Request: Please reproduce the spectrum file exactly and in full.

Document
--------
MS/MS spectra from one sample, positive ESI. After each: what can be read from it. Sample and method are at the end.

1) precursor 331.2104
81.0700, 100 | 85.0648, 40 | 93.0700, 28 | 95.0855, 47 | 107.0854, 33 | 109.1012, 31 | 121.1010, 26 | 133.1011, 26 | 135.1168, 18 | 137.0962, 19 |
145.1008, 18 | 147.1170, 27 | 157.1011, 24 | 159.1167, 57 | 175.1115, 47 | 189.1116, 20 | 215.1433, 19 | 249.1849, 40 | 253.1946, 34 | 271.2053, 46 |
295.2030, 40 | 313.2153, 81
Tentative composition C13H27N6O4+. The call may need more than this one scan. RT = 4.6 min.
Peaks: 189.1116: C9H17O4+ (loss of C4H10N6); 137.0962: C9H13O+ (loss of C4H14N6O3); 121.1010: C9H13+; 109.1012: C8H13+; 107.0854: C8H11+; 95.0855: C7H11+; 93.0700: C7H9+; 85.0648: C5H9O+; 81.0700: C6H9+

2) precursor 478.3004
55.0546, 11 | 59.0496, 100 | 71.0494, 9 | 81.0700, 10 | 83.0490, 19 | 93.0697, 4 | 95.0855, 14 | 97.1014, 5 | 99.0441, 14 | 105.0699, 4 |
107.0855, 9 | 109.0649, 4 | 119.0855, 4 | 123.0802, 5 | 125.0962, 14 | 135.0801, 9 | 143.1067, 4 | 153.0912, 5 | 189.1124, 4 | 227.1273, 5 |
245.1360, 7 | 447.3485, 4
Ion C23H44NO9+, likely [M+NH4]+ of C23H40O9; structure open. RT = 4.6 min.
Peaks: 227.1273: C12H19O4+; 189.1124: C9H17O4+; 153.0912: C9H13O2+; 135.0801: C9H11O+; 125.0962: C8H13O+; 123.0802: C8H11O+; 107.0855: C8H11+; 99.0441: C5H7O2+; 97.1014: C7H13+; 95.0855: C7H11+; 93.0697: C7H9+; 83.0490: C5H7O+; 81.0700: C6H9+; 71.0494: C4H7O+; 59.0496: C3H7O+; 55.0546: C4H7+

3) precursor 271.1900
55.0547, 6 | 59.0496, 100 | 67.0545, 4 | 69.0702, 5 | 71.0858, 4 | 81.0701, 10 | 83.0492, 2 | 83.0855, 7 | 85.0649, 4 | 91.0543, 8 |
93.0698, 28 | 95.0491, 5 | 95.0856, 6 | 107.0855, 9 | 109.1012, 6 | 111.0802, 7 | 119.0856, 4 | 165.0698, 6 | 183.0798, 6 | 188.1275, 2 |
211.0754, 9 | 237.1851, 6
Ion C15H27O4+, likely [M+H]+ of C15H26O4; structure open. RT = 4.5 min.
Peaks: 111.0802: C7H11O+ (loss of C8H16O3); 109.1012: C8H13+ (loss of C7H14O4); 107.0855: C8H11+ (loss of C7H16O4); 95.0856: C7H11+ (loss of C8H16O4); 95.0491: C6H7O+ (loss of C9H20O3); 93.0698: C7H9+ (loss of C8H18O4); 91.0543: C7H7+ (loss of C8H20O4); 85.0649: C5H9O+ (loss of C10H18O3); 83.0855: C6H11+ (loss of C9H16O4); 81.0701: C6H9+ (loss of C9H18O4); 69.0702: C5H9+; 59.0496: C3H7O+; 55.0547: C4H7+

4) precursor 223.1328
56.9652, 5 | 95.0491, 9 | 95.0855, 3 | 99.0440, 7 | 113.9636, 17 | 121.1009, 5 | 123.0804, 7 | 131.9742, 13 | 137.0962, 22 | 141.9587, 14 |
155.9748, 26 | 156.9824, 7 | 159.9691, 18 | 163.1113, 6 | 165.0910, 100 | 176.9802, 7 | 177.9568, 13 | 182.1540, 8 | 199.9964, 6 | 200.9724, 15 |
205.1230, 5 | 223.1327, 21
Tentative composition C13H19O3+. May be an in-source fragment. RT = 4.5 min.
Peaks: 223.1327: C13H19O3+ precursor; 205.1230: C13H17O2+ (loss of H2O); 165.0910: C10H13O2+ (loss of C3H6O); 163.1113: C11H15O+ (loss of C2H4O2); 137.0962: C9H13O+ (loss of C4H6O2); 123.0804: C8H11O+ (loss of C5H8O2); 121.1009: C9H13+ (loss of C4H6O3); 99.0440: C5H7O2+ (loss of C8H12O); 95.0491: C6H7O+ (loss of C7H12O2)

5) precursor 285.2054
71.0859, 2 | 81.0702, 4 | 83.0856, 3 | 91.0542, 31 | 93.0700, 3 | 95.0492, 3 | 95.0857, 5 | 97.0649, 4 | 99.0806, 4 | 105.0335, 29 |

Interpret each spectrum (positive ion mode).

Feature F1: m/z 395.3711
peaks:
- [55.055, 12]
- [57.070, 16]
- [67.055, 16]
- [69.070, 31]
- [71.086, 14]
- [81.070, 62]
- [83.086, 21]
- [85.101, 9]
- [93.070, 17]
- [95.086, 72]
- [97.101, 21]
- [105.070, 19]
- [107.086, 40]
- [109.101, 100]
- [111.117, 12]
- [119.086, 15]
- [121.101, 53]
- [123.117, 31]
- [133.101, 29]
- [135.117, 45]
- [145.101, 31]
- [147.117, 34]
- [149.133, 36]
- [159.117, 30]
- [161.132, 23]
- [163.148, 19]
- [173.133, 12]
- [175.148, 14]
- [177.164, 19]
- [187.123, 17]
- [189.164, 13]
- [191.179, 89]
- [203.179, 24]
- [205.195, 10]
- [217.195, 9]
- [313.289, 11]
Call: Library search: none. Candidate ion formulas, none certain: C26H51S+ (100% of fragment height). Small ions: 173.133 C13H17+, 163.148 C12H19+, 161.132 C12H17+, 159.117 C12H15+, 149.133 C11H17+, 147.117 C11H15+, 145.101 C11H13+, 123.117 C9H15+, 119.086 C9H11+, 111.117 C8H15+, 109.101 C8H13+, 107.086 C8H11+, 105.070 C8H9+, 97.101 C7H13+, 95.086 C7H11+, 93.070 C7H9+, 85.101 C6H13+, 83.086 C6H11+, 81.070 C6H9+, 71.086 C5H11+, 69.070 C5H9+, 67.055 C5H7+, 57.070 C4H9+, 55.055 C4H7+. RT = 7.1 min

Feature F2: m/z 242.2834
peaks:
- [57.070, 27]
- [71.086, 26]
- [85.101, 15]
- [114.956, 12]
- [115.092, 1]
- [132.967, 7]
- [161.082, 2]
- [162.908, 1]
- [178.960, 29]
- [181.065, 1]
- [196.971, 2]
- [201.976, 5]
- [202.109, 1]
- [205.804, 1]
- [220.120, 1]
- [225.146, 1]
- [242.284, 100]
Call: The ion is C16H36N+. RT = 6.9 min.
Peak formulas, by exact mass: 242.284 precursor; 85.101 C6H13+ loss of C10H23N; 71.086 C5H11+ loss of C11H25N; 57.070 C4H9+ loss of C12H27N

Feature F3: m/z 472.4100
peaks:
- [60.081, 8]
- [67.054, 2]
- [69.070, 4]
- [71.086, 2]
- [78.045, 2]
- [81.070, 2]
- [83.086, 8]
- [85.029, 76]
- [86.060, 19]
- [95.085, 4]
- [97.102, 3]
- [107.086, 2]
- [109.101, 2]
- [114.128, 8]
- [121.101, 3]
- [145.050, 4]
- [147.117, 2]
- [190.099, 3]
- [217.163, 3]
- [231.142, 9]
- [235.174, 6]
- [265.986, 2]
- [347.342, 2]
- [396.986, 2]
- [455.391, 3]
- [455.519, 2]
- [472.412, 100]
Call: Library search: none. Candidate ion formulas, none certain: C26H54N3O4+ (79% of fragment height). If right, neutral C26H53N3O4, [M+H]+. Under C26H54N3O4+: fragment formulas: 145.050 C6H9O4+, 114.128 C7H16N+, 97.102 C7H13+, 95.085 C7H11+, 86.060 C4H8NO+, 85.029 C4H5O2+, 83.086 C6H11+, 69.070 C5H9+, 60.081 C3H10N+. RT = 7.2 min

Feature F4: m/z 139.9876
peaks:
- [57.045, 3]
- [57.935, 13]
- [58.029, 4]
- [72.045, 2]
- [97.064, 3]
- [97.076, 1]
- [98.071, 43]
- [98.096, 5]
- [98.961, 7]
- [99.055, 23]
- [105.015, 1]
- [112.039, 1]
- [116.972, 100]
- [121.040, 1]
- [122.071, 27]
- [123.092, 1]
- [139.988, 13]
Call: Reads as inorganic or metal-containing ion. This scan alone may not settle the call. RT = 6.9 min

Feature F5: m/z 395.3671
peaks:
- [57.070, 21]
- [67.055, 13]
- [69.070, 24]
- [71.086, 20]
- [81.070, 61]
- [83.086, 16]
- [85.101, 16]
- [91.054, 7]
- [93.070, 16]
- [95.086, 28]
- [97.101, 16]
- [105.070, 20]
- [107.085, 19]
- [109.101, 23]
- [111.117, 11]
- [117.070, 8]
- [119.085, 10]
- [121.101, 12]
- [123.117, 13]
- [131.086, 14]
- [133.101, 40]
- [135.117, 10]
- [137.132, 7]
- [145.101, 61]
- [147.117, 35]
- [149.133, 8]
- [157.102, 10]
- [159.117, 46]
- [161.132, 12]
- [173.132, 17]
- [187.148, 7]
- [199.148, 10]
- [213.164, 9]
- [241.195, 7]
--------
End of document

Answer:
MS/MS spectra from one sample, positive ESI. After each: what can be read from it. Sample and method are at the end.

1) precursor 331.2104
81.0700, 100 | 85.0648, 40 | 93.0700, 28 | 95.0855, 47 | 107.0854, 33 | 109.1012, 31 | 121.1010, 26 | 133.1011, 26 | 135.1168, 18 | 137.0962, 19 |
145.1008, 18 | 147.1170, 27 | 157.1011, 24 | 159.1167, 57 | 175.1115, 47 | 189.1116, 20 | 215.1433, 19 | 249.1849, 40 | 253.1946, 34 | 271.2053, 46 |
295.2030, 40 | 313.2153, 81
Tentative composition C13H27N6O4+. The call may need more than this one scan. RT = 4.6 min.
Peaks: 189.1116: C9H17O4+ (loss of C4H10N6); 137.0962: C9H13O+ (loss of C4H14N6O3); 121.1010: C9H13+; 109.1012: C8H13+; 107.0854: C8H11+; 95.0855: C7H11+; 93.0700: C7H9+; 85.0648: C5H9O+; 81.0700: C6H9+

2) precursor 478.3004
55.0546, 11 | 59.0496, 100 | 71.0494, 9 | 81.0700, 10 | 83.0490, 19 | 93.0697, 4 | 95.0855, 14 | 97.1014, 5 | 99.0441, 14 | 105.0699, 4 |
107.0855, 9 | 109.0649, 4 | 119.0855, 4 | 123.0802, 5 | 125.0962, 14 | 135.0801, 9 | 143.1067, 4 | 153.0912, 5 | 189.1124, 4 | 227.1273, 5 |
245.1360, 7 | 447.3485, 4
Ion C23H44NO9+, likely [M+NH4]+ of C23H40O9; structure open. RT = 4.6 min.
Peaks: 227.1273: C12H19O4+; 189.1124: C9H17O4+; 153.0912: C9H13O2+; 135.0801: C9H11O+; 125.0962: C8H13O+; 123.0802: C8H11O+; 107.0855: C8H11+; 99.0441: C5H7O2+; 97.1014: C7H13+; 95.0855: C7H11+; 93.0697: C7H9+; 83.0490: C5H7O+; 81.0700: C6H9+; 71.0494: C4H7O+; 59.0496: C3H7O+; 55.0546: C4H7+

3) precursor 271.1900
55.0547, 6 | 59.0496, 100 | 67.0545, 4 | 69.0702, 5 | 71.0858, 4 | 81.0701, 10 | 83.0492, 2 | 83.0855, 7 | 85.0649, 4 | 91.0543, 8 |
93.0698, 28 | 95.0491, 5 | 95.0856, 6 | 107.0855, 9 | 109.1012, 6 | 111.0802, 7 | 119.0856, 4 | 165.0698, 6 | 183.0798, 6 | 188.1275, 2 |
211.0754, 9 | 237.1851, 6
Ion C15H27O4+, likely [M+H]+ of C15H26O4; structure open. RT = 4.5 min.
Peaks: 111.0802: C7H11O+ (loss of C8H16O3); 109.1012: C8H13+ (loss of C7H14O4); 107.0855: C8H11+ (loss of C7H16O4); 95.0856: C7H11+ (loss of C8H16O4); 95.0491: C6H7O+ (loss of C9H20O3); 93.0698: C7H9+ (loss of C8H18O4); 91.0543: C7H7+ (loss of C8H20O4); 85.0649: C5H9O+ (loss of C10H18O3); 83.0855: C6H11+ (loss of C9H16O4); 81.0701: C6H9+ (loss of C9H18O4); 69.0702: C5H9+; 59.0496: C3H7O+; 55.0547: C4H7+

4) precursor 223.1328
56.9652, 5 | 95.0491, 9 | 95.0855, 3 | 99.0440, 7 | 113.9636, 17 | 121.1009, 5 | 123.0804, 7 | 131.9742, 13 | 137.0962, 22 | 141.9587, 14 |
155.9748, 26 | 156.9824, 7 | 159.9691, 18 | 163.1113, 6 | 165.0910, 100 | 176.9802, 7 | 177.9568, 13 | 182.1540, 8 | 199.9964, 6 | 200.9724, 15 |
205.1230, 5 | 223.1327, 21
Tentative composition C13H19O3+. May be an in-source fragment. RT = 4.5 min.
Peaks: 223.1327: C13H19O3+ precursor; 205.1230: C13H17O2+ (loss of H2O); 165.0910: C10H13O2+ (loss of C3H6O); 163.1113: C11H15O+ (loss of C2H4O2); 137.0962: C9H13O+ (loss of C4H6O2); 123.0804: C8H11O+ (loss of C5H8O2); 121.1009: C9H13+ (loss of C4H6O3); 99.0440: C5H7O2+ (loss of C8H12O); 95.0491: C6H7O+ (loss of C7H12O2)

5) precursor 285.2054
71.0859, 2 | 81.0702, 4 | 83.0856, 3 | 91.0542, 31 | 93.0700, 3 | 95.0492, 3 | 95.0857, 5 | 97.0649, 4 | 99.0806, 4 | 105.0335, 29 |

Interpret each spectrum (positive ion mode).

Feature F1: m/z 395.3711
peaks:
- [55.055, 12]
- [57.070, 16]
- [67.055, 16]
- [69.070, 31]
- [71.086, 14]
- [81.070, 62]
- [83.086, 21]
- [85.101, 9]
- [93.070, 17]
- [95.086, 72]
- [97.101, 21]
- [105.070, 19]
- [107.086, 40]
- [109.101, 100]
- [111.117, 12]
- [119.086, 15]
- [121.101, 53]
- [123.117, 31]
- [133.101, 29]
- [135.117, 45]
- [145.101, 31]
- [147.117, 34]
- [149.133, 36]
- [159.117, 30]
- [161.132, 23]
- [163.148, 19]
- [173.133, 12]
- [175.148, 14]
- [177.164, 19]
- [187.123, 17]
- [189.164, 13]
- [191.179, 89]
- [203.179, 24]
- [205.195, 10]
- [217.195, 9]
- [313.289, 11]
Call: Library search: none. Candidate ion formulas, none certain: C26H51S+ (100% of fragment height). Small ions: 173.133 C13H17+, 163.148 C12H19+, 161.132 C12H17+, 159.117 C12H15+, 149.133 C11H17+, 147.117 C11H15+, 145.101 C11H13+, 123.117 C9H15+, 119.086 C9H11+, 111.117 C8H15+, 109.101 C8H13+, 107.086 C8H11+, 105.070 C8H9+, 97.101 C7H13+, 95.086 C7H11+, 93.070 C7H9+, 85.101 C6H13+, 83.086 C6H11+, 81.070 C6H9+, 71.086 C5H11+, 69.070 C5H9+, 67.055 C5H7+, 57.070 C4H9+, 55.055 C4H7+. RT = 7.1 min

Feature F2: m/z 242.2834
peaks:
- [57.070, 27]
- [71.086, 26]
- [85.101, 15]
- [114.956, 12]
- [115.092, 1]
- [132.967, 7]
- [161.082, 2]
- [162.908, 1]
- [178.960, 29]
- [181.065, 1]
- [196.971, 2]
- [201.976, 5]
- [202.109, 1]
- [205.804, 1]
- [220.120, 1]
- [225.146, 1]
- [242.284, 100]
Call: The ion is C16H36N+. RT = 6.9 min.
Peak formulas, by exact mass: 242.284 precursor; 85.101 C6H13+ loss of C10H23N; 71.086 C5H11+ loss of C11H25N; 57.070 C4H9+ loss of C12H27N

Feature F3: m/z 472.4100
peaks:
- [60.081, 8]
- [67.054, 2]
- [69.070, 4]
- [71.086, 2]
- [78.045, 2]
- [81.070, 2]
- [83.086, 8]
- [85.029, 76]
- [86.060, 19]
- [95.085, 4]
- [97.102, 3]
- [107.086, 2]
- [109.101, 2]
- [114.128, 8]
- [121.101, 3]
- [145.050, 4]
- [147.117, 2]
- [190.099, 3]
- [217.163, 3]
- [231.142, 9]
- [235.174, 6]
- [265.986, 2]
- [347.342, 2]
- [396.986, 2]
- [455.391, 3]
- [455.519, 2]
- [472.412, 100]
Call: Library search: none. Candidate ion formulas, none certain: C26H54N3O4+ (79% of fragment height). If right, neutral C26H53N3O4, [M+H]+. Under C26H54N3O4+: fragment formulas: 145.050 C6H9O4+, 114.128 C7H16N+, 97.102 C7H13+, 95.085 C7H11+, 86.060 C4H8NO+, 85.029 C4H5O2+, 83.086 C6H11+, 69.070 C5H9+, 60.081 C3H10N+. RT = 7.2 min

Feature F4: m/z 139.9876
peaks:
- [57.045, 3]
- [57.935, 13]
- [58.029, 4]
- [72.045, 2]
- [97.064, 3]
- [97.076, 1]
- [98.071, 43]
- [98.096, 5]
- [98.961, 7]
- [99.055, 23]
- [105.015, 1]
- [112.039, 1]
- [116.972, 100]
- [121.040, 1]
- [122.071, 27]
- [123.092, 1]
- [139.988, 13]
Call: Reads as inorganic or metal-containing ion. This scan alone may not settle the call. RT = 6.9 min

Feature F5: m/z 395.3671
peaks:
- [57.070, 21]
- [67.055, 13]
- [69.070, 24]
- [71.086, 20]
- [81.070, 61]
- [83.086, 16]
- [85.101, 16]
- [91.054, 7]
- [93.070, 16]
- [95.086, 28]
- [97.101, 16]
- [105.070, 20]
- [107.085, 19]
- [109.101, 23]
- [111.117, 11]
- [117.070, 8]
- [119.085, 10]
- [121.101, 12]
- [123.117, 13]
- [131.086, 14]
- [133.101, 40]
- [135.117, 10]
- [137.132, 7]
- [145.101, 61]
- [147.117, 35]
- [149.133, 8]
- [157.102, 10]
- [159.117, 46]
- [161.132, 12]
- [173.132, 17]
- [187.148, 7]
- [199.148, 10]
- [213.164, 9]
- [241.195, 7]